For the first time in Peru, conservationists have purchased privately owned lands within a national protected area and then donated them to the national government. Twenty-nine privately owned properties totaling 1,196 acres within Peru’s Allpahuayo Mishana National Reserve were donated on December 1 to SERNANP, the government agency that administers national protected areas. The donated lands are home to the Iquitos Gnatcatcher, a Critically Endangered bird first described in 2005.
The 143,500-acre Allpahuayo Mishana National Reserve is located only 15 miles from the city of Iquitos in northern Peru, protecting rare white-sand forests that are home to rare and unique plants and animals.
“This Reserve is one of the most important places for birds in Peru,supporting a community of 19 white sand forest specialists, and is the only home for the Critically Endangered Iquitos Gnatcatcher,” said Dr. Daniel Lebbin, Conservation Biologist with American Bird Conservancy (ABC), the leading U.S. bird conservation organization and one of the key supporters of the acquisitions.
When the Allpahuayo Mishana National Reserve was created, much of the land remained under private ownership. Continued timber extraction, charcoal production, and land clearance for agriculture on privately owned in-holdings within the reserve continue to damage the reserve’s forests and reduce habitat for its threatened wildlife. The protected area was first declared as a Reserve Zone in 1999, and elevated to a National Reserve in 2004.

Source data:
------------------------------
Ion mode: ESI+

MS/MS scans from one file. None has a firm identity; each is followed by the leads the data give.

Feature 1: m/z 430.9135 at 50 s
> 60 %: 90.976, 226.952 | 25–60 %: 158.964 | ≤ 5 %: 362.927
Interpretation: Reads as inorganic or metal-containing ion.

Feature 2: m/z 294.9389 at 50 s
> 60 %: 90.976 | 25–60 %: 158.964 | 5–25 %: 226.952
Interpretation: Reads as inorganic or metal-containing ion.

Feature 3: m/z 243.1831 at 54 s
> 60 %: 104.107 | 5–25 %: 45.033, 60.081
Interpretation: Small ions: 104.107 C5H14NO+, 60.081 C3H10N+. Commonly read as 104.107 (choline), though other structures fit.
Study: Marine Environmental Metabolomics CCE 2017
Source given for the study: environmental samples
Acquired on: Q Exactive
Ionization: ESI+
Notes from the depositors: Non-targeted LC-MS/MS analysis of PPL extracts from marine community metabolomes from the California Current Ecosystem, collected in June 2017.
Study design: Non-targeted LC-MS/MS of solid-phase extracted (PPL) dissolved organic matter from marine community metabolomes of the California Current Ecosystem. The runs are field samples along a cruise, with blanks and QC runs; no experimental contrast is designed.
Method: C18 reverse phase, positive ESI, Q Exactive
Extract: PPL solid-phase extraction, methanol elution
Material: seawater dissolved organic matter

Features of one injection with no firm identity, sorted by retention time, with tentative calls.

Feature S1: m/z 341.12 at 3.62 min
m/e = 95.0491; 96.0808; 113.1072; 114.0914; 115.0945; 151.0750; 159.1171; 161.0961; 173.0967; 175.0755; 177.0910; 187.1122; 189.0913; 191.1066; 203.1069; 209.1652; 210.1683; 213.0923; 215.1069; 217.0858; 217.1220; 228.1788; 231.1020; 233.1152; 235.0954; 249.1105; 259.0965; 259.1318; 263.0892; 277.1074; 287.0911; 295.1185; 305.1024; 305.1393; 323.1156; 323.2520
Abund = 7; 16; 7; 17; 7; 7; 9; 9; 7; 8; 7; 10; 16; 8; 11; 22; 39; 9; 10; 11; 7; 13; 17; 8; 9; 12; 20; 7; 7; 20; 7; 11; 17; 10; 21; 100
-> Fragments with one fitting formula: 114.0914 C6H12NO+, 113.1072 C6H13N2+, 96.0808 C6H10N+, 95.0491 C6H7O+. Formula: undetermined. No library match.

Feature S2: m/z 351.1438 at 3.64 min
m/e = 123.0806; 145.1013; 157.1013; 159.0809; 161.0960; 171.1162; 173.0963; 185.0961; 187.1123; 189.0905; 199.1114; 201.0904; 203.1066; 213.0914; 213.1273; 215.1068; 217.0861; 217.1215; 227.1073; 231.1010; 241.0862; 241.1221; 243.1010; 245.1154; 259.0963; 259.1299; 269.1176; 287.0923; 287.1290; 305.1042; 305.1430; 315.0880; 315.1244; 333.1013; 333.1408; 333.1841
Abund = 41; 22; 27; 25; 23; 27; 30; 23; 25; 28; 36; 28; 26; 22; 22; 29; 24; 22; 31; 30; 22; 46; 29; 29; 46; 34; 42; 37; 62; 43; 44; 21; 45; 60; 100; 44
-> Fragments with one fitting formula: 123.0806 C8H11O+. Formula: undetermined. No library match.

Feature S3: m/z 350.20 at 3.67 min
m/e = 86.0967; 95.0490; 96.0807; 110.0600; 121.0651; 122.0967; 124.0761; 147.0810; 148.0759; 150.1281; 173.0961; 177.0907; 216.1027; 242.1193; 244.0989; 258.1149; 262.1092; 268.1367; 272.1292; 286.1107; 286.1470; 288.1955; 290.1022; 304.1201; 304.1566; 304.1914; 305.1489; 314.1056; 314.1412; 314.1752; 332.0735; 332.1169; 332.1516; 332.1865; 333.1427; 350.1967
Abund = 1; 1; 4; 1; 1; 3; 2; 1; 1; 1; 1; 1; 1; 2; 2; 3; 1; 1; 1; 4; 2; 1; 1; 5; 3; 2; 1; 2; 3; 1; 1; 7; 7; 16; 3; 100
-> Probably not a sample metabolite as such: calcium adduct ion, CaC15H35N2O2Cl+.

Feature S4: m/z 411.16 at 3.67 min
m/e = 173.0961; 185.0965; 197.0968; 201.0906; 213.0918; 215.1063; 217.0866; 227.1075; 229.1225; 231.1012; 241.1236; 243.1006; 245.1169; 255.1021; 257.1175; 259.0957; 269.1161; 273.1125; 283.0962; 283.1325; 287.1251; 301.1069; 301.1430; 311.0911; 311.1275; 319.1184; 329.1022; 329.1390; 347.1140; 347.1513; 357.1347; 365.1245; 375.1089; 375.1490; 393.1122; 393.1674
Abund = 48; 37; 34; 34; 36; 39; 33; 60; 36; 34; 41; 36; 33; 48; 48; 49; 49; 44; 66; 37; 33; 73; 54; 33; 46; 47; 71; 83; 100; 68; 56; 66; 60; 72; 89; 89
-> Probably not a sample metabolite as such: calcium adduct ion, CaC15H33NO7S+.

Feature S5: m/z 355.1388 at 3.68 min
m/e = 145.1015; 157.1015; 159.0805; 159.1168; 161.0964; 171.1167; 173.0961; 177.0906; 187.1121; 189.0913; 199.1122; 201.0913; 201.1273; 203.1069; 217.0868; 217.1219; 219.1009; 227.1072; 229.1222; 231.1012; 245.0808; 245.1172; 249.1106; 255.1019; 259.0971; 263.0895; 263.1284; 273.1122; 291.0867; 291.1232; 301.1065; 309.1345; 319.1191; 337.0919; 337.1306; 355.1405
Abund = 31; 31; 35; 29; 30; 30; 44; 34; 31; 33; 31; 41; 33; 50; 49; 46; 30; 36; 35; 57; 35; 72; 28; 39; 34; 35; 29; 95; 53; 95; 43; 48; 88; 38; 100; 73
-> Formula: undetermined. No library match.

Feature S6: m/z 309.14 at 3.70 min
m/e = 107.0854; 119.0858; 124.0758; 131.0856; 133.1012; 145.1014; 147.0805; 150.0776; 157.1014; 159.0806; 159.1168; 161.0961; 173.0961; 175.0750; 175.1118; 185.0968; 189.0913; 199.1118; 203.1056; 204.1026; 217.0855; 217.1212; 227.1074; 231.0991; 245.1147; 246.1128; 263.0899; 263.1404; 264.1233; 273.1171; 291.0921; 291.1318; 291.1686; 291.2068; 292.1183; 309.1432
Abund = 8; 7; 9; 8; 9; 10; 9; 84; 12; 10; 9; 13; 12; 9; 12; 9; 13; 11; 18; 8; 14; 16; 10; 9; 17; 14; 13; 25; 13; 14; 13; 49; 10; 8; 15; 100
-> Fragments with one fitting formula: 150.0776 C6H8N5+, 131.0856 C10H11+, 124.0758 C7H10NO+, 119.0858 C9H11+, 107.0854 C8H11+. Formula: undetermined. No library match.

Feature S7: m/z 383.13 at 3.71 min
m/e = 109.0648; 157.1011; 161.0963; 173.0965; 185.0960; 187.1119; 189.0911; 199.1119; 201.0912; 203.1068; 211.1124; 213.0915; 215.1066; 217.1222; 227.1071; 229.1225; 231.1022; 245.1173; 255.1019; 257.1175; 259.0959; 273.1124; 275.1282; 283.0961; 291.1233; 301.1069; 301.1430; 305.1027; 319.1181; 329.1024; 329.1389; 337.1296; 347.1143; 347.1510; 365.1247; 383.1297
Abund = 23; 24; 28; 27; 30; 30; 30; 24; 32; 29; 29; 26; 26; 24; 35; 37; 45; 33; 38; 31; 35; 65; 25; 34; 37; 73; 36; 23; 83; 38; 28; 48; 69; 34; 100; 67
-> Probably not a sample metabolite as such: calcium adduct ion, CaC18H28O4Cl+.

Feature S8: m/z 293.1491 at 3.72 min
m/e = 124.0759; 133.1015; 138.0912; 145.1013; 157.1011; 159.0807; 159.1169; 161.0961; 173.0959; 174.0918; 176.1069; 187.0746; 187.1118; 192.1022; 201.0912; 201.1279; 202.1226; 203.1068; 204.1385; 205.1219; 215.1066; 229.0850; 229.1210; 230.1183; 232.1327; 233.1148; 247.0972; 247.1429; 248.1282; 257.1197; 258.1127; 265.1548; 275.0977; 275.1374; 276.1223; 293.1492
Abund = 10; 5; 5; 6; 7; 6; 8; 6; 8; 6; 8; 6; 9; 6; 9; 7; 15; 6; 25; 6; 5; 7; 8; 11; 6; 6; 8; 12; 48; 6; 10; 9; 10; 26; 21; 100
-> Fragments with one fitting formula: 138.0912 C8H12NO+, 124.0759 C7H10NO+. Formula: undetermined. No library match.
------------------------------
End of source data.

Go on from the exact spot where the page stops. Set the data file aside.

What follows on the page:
With support from ABC, ConocoPhillips, the National Fish and Wildlife Foundation (NFWF), and the Robert W. Wilson Charitable Trust, ProNaturaleza (a leading Peruvian conservation organization) purchased the land from willing sellers in the eastern portion of the Reserve where Iquitos Gnatcatchers live.
“The donation of this land to SERNANP allows us to better manage it for conservation,” said Carlos F. Rivera Gonzales, the head of Allpahuayo Mishana National Reserve.
To achieve this success, ProNaturaleza worked in cooperation with a coalition including SERNANP and other environmental groups, such as Friends of Allpahuayo Mishana (ACAAM) and CANATURA (a group conducting environmental education), among others.
“This experience is a clear example of joint work between public and private institutions benefiting the management of the Allpahuayo Mishana National Reserve, the pride of Iquitos,” said Martin Alcalde, Executive Director of ProNaturaleza, “We hope to build on this success to purchase more in-holdings to later donate to SERNANP if additional funds become available.” ACAAM also purchased private property along the reserve’s border, which will help protect additional forests.
The Iquitos Gnatcatcher was only first scientifically described in 2005, and is currently ranked as Critically Endangered under IUCN-World Conservation Union criteria due to its restricted range (less than 8 square miles or roughly 4,950 acres), tiny population (perhaps fewer than 50 pairs), and the threat deforestation poses to its remaining white-sand forests habitat. The Allpahuayo Mishana National Reserve is recognized by the Alliance for Zero Extinction (AZE) as one of 587 sites worldwide where conservation is critical to prevent species extinctions. AZE is a global initiative of 68 biodiversity conservation organizations in 18 countries, which aims to prevent extinctions by identifying and safeguarding key sites where species are in imminent danger of disappearing. Because of its extremely high levels of endemism, Peru has the world’s third highest number of AZE sites (36) after Mexico (68) and Colombia (46).